1. Computational and Systems Biology
  2. Chromosomes and Gene Expression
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Stochastic tuning of gene expression enables cellular adaptation in the absence of pre-existing regulatory circuitry

  1. Peter L Freddolino
  2. Jamie Yang
  3. Amir Momen-Roknabadi
  4. Saeed Tavazoie  Is a corresponding author
  1. Columbia University, United States
Research Article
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Cite as: eLife 2018;7:e31867 doi: 10.7554/eLife.31867

Abstract

Cells adapt to familiar changes in their environment by activating predefined regulatory programs that establish adaptive gene expression states. These hard-wired pathways, however, may be inadequate for adaptation to environments never encountered before. Here, we reveal evidence for an alternative mode of gene regulation that enables adaptation to adverse conditions without relying on external sensory information or genetically predetermined cis-regulation. Instead, individual genes achieve optimal expression levels through a stochastic search for improved fitness. By focusing on improving the overall health of the cell, the proposed stochastic tuning mechanism discovers global gene expression states that are fundamentally new and yet optimized for novel environments. We provide experimental evidence for stochastic tuning in the adaptation of Saccharomyces cerevisiae to laboratory-engineered environments that are foreign to its native gene-regulatory network. Stochastic tuning operates locally at individual gene promoters, and its efficacy is modulated by perturbations to chromatin modification machinery.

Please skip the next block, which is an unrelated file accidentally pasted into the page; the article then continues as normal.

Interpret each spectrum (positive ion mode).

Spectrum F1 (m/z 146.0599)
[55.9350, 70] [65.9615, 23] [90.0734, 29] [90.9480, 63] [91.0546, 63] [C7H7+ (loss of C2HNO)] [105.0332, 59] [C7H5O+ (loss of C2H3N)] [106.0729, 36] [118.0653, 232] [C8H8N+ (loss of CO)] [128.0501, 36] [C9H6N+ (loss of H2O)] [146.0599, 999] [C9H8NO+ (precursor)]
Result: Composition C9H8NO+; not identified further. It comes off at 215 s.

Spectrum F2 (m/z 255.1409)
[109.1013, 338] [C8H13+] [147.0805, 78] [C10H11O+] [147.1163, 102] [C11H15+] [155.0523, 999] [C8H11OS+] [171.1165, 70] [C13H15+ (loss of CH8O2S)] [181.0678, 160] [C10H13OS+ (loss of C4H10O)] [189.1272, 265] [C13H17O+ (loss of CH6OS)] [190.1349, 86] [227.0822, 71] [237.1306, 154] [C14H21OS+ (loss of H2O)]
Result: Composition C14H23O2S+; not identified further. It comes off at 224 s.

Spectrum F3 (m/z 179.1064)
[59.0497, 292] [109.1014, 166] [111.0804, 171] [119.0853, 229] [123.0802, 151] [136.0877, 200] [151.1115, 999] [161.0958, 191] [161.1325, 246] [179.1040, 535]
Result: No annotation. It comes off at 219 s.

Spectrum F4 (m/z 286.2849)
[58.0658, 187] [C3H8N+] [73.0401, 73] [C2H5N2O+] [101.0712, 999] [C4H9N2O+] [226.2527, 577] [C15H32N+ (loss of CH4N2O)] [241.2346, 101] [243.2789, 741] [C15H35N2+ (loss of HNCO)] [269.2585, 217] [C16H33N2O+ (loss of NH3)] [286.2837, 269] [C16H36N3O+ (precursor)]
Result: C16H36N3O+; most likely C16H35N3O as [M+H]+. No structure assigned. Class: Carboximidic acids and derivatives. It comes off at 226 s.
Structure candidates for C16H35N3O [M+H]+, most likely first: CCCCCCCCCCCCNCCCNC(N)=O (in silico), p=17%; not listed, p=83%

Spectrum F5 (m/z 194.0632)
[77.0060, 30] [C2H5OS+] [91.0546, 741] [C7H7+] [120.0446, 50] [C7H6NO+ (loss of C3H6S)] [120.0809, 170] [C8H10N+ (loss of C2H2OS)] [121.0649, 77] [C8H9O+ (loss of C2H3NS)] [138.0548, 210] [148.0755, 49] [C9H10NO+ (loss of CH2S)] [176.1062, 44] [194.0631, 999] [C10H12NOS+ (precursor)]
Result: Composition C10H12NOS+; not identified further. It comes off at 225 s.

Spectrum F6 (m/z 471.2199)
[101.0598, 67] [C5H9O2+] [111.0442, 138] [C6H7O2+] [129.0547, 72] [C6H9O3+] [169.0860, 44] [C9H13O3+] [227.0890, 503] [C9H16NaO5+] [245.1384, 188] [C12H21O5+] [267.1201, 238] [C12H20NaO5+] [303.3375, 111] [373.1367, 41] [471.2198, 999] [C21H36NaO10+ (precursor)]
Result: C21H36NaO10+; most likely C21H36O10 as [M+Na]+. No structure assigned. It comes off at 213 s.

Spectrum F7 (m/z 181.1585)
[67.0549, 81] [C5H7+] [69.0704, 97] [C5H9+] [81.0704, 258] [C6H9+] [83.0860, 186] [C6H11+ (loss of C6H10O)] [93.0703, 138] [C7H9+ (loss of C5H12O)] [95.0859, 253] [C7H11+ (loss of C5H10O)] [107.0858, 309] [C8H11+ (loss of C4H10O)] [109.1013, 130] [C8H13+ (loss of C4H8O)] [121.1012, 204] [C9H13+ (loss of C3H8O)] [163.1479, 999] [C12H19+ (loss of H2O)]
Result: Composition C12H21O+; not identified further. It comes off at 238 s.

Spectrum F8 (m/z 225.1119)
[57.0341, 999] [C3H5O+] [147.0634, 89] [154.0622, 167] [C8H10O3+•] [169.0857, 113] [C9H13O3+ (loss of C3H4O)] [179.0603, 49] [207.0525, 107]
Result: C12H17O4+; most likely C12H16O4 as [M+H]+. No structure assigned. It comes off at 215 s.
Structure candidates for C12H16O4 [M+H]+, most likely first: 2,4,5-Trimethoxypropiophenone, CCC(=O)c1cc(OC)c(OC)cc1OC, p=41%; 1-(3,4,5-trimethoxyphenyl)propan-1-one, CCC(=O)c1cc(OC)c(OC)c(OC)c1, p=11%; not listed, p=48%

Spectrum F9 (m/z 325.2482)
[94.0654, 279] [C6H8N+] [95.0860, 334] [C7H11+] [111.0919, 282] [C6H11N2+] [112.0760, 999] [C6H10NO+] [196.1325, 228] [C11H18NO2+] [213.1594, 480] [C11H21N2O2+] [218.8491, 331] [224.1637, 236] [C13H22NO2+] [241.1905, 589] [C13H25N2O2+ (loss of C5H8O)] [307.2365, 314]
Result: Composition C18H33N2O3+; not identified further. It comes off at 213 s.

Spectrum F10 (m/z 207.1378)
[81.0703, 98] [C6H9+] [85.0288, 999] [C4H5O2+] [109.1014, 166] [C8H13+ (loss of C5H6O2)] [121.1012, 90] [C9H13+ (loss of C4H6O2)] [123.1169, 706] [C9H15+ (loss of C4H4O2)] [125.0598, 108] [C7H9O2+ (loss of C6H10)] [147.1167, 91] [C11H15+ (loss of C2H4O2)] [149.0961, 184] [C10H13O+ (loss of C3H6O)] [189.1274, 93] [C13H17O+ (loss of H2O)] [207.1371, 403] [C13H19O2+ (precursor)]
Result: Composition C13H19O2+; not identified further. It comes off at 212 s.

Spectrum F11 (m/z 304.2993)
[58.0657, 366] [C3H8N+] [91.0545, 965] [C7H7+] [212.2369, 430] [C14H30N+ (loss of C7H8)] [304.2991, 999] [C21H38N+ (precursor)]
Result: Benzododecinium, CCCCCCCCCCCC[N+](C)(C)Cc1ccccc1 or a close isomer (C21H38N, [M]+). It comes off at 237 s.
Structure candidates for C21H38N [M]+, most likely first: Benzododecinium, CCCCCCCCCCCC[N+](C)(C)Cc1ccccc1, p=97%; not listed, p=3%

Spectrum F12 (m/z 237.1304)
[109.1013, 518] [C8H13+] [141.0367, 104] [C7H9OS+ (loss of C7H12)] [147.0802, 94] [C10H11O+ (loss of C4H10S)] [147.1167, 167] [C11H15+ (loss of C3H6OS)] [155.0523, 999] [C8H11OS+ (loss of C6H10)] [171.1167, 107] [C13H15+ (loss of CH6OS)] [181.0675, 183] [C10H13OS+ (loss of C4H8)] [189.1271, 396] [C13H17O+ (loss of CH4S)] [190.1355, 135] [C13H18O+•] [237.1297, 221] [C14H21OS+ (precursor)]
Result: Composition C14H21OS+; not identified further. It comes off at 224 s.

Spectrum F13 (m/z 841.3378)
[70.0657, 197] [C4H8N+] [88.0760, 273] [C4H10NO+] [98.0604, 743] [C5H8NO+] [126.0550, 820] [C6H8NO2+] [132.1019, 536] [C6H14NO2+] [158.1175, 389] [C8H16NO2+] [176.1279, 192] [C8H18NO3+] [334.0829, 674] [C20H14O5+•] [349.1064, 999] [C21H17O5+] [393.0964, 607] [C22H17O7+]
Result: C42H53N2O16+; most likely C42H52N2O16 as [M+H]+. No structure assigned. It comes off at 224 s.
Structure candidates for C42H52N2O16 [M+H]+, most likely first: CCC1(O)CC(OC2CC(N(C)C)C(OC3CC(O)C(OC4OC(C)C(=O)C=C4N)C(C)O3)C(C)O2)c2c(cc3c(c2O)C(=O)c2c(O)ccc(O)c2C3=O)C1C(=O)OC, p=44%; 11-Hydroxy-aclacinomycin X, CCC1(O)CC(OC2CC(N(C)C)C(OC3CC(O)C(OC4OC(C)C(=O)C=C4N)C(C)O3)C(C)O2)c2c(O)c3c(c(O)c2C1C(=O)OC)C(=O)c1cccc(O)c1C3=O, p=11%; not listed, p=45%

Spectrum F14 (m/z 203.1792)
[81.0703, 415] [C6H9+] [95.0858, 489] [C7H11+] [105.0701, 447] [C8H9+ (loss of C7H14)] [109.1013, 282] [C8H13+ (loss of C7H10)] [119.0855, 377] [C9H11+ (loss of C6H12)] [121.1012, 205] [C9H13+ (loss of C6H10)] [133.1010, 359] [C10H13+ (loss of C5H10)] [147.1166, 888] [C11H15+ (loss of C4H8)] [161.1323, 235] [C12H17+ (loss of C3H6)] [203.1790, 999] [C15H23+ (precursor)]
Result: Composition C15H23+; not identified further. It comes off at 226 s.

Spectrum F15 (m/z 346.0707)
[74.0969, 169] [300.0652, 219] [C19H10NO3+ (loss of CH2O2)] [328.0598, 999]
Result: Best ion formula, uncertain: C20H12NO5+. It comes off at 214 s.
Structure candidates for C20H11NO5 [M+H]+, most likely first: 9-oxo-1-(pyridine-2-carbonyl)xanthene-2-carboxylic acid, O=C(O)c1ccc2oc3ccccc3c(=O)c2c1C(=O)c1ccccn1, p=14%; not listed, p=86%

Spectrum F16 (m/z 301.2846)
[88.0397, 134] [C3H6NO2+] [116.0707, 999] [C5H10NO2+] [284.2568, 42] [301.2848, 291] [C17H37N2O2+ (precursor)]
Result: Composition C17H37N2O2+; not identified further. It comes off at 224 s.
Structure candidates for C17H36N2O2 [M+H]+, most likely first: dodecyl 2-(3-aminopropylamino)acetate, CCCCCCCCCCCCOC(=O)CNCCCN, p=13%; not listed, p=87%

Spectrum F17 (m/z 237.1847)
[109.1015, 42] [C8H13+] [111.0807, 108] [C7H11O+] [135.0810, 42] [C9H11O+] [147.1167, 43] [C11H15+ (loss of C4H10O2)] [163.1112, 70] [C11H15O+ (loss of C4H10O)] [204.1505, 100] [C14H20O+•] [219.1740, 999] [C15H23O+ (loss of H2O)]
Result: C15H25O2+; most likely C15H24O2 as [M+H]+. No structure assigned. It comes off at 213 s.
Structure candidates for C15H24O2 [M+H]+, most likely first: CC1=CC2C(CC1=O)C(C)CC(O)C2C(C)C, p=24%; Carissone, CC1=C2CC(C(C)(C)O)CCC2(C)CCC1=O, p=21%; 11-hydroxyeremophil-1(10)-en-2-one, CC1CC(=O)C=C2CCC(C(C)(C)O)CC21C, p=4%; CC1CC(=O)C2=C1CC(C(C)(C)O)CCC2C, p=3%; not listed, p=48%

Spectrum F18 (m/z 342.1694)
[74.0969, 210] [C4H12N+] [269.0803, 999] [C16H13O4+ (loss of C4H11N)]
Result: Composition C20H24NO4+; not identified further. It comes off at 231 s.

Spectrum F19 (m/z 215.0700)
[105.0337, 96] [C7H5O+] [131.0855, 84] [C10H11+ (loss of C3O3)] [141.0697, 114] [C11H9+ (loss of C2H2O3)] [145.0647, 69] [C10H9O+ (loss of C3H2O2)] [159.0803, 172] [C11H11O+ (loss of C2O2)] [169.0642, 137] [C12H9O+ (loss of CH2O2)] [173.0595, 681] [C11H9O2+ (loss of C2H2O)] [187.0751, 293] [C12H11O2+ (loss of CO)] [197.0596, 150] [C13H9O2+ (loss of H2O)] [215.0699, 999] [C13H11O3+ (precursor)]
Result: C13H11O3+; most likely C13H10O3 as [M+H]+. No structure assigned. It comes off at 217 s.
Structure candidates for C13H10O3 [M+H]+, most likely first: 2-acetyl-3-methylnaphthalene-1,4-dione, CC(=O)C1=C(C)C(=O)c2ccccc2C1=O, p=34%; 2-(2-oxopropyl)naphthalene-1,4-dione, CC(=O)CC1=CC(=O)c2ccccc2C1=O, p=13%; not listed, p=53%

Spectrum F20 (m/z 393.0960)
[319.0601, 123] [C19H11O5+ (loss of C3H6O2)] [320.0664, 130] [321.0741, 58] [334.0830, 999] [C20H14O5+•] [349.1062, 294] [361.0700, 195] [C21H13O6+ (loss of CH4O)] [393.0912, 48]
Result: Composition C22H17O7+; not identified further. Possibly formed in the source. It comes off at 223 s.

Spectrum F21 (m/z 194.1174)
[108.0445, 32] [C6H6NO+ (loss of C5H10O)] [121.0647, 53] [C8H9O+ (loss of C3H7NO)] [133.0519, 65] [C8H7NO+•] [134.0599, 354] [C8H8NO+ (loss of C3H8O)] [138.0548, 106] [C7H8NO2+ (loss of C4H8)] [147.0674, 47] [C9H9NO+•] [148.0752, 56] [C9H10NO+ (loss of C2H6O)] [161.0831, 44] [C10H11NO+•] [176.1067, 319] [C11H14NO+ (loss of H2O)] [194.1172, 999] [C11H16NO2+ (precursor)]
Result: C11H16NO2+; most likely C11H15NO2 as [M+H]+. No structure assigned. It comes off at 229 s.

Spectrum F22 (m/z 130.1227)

Article and author information

Author details

  1. Peter L Freddolino

    Department of Systems Biology, Columbia University, New York, United States
    Competing interests
    The authors declare that no competing interests exist.
    ORCID icon 0000-0002-5821-4226
  2. Jamie Yang

    Department of Systems Biology, Columbia University, New York, United States
    Competing interests
    The authors declare that no competing interests exist.
  3. Amir Momen-Roknabadi

    Department of Systems Biology, Columbia University, New York, United States
    Competing interests
    The authors declare that no competing interests exist.
  4. Saeed Tavazoie

    Department of Systems Biology, Columbia University, New York, United States
    For correspondence
    st2744@columbia.edu
    Competing interests
    The authors declare that no competing interests exist.
    ORCID icon 0000-0003-2183-4162

Funding

NIH Office of the Director (8DP1ES022578)

  • Saeed Tavazoie

National Institutes of Health (K99 (GM097033-01A1))

  • Peter L Freddolino

National Institutes of Health (MSTP)

  • Jamie Yang

National Institutes of Health (R01-AI077562)

  • Saeed Tavazoie

The funders had no role in study design, data collection and interpretation, or the decision to submit the work for publication.

Reviewing Editor

  1. Naama Barkai, Reviewing Editor, Weizmann Institute of Science, Israel

Publication history

  1. Received: September 9, 2017
  2. Accepted: April 4, 2018
  3. Accepted Manuscript published: April 5, 2018 (version 1)

Copyright

© 2018, Freddolino et al.

This article is distributed under the terms of the Creative Commons Attribution License permitting unrestricted use and redistribution provided that the original author and source are credited.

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